The Rent's Too Damned High: 15,000 words on the ways real-estate speculation and inequality have killed NYC


Originally published at:


I grew up on Manhattan’s Upper West Side. In the 70’s nobody wanted to be there. We heard bullet shots several night a week.

Then it got gentrified, that was great I was middle class so I could afford it. Then it became a “resort” (Bloomberg) and an investment. Now it is so pricey I had to move to the suburbs.

I am low vision and can’t drive. I am a second class citizen who was priced out of my hometown.

I am in the city at night and see most apartments are unlit and un-lived in, investments or pied-a-teers
for rich people who are hardly ever there. These people do not spend money in NYC and do not contribute to the local economy or the life of the city.

My idea is to tax anyone who does not live here but owns an apartment. This could be done simply, anyone not registered to vote in NYC would pay the tax.

New York was a great city now it is only great if you are rich. If you have owned an apartment for many years or are rent stabilized you probably don’t do much because so much has become so expensive.


I’ve only been able to skim the article and find nothing there to dispute, but I’ll add one other thing that doesn’t apply to New York quite so much, but does to many other cities: all the jobs have left the central city. This is the problem with San Francisco and it’s the problem in Philly where I live. Unless you work for one of the universities, it’s likely you’re reverse commuting to some far flung suburban office park. I don’t want to do this and I’ve tried to arrange telecommuting as much as possible, but as a single person with no interest in having kids there’s no attraction whatsoever for me to move to Delaware where my job is for no reason other than tax arbitrage on the part of my employer.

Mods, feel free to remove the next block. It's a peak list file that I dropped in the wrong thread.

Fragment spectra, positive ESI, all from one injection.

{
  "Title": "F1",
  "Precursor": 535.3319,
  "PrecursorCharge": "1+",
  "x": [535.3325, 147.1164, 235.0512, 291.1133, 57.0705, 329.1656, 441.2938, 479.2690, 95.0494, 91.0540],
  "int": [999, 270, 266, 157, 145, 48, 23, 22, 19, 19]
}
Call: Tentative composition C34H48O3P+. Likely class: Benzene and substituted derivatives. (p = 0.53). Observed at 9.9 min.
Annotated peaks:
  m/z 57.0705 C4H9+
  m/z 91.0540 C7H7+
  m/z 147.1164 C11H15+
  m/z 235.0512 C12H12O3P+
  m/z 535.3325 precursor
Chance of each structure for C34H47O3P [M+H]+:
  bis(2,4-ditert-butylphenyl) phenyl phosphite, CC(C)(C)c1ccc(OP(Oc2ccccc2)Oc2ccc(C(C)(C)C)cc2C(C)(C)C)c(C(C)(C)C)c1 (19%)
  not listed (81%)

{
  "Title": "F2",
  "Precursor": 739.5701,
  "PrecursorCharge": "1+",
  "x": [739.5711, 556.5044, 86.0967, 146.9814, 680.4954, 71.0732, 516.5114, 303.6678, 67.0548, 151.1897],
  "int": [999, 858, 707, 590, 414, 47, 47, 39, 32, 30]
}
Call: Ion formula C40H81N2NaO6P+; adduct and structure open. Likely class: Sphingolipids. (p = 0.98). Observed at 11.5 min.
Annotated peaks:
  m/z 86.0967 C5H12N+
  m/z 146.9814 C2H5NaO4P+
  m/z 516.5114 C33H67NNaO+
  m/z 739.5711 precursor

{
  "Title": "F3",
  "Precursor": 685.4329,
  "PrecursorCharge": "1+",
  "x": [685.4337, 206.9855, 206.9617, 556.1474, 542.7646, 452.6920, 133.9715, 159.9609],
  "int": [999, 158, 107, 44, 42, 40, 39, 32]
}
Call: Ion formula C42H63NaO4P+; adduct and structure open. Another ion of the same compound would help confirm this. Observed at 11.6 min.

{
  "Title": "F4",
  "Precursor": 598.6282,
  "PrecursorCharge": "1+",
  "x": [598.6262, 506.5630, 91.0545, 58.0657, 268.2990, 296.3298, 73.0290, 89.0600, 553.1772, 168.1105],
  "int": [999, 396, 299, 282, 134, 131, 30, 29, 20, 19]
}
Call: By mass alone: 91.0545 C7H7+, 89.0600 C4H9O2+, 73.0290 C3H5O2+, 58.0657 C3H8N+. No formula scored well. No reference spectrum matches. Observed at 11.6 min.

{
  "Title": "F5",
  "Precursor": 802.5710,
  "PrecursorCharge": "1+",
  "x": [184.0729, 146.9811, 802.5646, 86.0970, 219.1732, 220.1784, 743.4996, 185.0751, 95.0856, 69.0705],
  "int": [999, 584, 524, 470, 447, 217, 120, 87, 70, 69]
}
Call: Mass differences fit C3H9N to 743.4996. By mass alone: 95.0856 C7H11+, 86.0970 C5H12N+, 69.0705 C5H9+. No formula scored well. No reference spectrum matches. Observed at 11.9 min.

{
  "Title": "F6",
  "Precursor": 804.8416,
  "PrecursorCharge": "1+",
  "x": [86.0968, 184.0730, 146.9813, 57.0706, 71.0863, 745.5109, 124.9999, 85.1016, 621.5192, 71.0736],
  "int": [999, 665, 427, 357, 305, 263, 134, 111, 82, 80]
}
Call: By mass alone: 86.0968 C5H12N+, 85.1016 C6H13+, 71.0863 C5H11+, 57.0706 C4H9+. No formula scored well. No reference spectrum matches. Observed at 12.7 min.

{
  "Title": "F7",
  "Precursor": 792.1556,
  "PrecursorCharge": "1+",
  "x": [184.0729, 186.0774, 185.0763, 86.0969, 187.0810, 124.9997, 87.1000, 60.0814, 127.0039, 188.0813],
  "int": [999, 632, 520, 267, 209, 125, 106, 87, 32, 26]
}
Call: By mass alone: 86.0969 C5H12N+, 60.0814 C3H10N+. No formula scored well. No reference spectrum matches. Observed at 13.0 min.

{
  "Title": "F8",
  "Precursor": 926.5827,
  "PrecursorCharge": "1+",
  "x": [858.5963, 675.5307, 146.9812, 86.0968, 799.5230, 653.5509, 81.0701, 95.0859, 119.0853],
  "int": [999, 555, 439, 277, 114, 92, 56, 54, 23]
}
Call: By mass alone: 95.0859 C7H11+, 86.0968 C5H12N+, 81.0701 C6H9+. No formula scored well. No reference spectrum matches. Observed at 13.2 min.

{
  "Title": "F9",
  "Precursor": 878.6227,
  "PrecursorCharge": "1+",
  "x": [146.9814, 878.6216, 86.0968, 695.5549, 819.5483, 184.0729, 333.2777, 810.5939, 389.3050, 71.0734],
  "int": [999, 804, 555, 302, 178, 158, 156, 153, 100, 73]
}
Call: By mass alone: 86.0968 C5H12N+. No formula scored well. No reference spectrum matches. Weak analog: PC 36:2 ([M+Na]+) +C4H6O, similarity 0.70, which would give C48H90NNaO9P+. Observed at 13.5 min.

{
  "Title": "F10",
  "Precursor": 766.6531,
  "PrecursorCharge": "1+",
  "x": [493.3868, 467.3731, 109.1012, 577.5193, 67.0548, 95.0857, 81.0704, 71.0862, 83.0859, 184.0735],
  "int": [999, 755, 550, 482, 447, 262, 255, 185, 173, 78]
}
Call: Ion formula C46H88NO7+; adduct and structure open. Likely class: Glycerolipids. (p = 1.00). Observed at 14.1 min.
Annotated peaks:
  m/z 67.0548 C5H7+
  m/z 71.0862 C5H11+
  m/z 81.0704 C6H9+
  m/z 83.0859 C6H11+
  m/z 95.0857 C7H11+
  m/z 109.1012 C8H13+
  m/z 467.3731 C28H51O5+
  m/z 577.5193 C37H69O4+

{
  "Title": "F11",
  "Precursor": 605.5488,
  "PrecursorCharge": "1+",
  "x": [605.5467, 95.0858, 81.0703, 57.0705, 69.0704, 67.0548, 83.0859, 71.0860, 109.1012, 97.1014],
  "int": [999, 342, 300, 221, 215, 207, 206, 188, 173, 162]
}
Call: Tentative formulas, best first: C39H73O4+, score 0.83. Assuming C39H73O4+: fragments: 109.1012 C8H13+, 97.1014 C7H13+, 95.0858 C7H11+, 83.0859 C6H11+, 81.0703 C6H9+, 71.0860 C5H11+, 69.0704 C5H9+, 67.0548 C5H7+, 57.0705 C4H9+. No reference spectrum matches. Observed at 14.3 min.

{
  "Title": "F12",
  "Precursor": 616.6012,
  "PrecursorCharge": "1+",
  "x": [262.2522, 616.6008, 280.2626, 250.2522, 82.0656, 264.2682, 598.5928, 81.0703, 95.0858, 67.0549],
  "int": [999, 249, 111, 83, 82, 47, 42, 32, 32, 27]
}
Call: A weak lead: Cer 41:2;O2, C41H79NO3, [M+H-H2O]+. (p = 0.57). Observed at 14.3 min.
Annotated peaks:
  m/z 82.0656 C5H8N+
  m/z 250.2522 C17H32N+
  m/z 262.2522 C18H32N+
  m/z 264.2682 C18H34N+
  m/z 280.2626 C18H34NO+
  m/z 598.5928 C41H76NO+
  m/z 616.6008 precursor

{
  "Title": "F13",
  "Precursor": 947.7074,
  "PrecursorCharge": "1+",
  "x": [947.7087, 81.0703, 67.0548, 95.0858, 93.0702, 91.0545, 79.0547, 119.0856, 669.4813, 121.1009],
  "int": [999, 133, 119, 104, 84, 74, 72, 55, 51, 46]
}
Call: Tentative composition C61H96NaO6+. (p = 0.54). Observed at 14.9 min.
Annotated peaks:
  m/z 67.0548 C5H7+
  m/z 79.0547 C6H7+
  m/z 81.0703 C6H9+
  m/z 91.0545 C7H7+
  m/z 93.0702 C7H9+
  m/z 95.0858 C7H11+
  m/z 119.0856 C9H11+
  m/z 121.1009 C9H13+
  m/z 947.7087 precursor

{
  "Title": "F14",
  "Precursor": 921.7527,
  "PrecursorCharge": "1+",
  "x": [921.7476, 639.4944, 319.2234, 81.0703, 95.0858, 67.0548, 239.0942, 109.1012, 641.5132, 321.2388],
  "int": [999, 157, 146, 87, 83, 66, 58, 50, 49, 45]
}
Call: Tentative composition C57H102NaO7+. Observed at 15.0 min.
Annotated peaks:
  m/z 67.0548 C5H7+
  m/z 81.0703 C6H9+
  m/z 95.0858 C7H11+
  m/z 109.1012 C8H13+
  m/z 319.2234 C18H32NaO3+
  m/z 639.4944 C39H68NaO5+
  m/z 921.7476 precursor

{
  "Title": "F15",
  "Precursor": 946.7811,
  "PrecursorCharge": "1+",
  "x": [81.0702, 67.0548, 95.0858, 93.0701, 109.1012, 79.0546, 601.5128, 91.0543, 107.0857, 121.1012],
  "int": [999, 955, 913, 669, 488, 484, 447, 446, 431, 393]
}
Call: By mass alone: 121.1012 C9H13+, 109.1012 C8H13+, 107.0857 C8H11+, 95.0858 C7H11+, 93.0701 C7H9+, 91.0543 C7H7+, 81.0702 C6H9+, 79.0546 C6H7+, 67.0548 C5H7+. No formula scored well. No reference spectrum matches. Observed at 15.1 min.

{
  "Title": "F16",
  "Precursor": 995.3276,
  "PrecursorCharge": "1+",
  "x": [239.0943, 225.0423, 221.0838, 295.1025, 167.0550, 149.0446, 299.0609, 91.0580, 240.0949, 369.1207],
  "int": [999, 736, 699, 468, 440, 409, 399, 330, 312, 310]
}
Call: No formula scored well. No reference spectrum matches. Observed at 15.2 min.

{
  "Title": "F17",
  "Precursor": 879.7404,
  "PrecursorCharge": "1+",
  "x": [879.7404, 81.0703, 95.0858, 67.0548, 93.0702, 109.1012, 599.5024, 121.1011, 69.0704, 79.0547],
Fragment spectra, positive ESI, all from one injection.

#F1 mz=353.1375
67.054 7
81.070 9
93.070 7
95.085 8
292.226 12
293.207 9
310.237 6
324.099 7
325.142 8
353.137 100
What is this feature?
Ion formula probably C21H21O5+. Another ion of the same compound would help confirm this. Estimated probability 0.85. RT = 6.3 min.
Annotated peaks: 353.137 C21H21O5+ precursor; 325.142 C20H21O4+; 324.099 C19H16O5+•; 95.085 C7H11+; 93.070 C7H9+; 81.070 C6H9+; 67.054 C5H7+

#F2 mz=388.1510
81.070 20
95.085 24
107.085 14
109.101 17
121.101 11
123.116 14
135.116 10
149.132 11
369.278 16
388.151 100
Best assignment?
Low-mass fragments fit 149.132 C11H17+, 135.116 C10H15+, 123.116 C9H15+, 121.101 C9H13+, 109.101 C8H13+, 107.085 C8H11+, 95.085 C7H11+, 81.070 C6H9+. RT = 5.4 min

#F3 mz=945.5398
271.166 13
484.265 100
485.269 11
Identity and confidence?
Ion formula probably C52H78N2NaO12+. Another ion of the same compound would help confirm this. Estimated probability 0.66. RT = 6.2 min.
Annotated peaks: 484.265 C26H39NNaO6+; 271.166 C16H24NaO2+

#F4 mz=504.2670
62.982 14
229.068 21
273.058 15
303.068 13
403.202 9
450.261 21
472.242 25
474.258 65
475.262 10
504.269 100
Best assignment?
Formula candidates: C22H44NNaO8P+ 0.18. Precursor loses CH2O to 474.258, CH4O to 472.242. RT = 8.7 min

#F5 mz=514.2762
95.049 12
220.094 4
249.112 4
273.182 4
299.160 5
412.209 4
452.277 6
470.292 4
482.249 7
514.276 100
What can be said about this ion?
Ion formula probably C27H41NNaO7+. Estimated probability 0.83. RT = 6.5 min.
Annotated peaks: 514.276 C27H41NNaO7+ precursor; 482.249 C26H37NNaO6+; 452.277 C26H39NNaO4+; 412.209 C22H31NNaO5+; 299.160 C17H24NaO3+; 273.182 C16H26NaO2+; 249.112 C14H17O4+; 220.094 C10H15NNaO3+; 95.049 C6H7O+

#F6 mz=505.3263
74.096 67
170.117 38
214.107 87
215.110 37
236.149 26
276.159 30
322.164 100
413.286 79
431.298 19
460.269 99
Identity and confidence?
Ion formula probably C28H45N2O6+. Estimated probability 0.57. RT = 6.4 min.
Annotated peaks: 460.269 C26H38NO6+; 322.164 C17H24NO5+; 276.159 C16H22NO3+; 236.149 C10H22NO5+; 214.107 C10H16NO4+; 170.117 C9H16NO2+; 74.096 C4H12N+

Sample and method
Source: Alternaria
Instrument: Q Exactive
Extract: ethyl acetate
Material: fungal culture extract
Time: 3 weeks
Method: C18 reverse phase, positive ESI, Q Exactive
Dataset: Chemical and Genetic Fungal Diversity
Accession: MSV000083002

I don’t have to read it, I lived it.


This is not the case in NYC.


It’s a long article worth reading by anyone who cares about urban issues. For those who don’t want to plow through it, this quote from Tommy Washington, a plaintiff in a lawsuit against a NYC BID that employed him at illegally low wages, sums it up:

"How are you going to represent beautify if you’re doing ugly behind that?”

For a long time, starting in the early 1990s when I moved there, even that was somewhat sustainable because whatever was going on inside there was a lot of genuine surface ugly finally being repaired and covered.

But now the greed of the landlords and developers has gotten to the point where the ugly is leaking out in the form of the abandoned storefronts, the eyesore “supertall” condo towers, the indoor design elements and amenities that are in-jokes for the ultra-wealthy, the poor doors, the countless ATM lobbies and Duane Reeds, and on and on.

This is the current American late-stage capitalist economy writ small: something that appears prosperous but really only benefits a select few. Eventually, though, the ugly starts oozing through.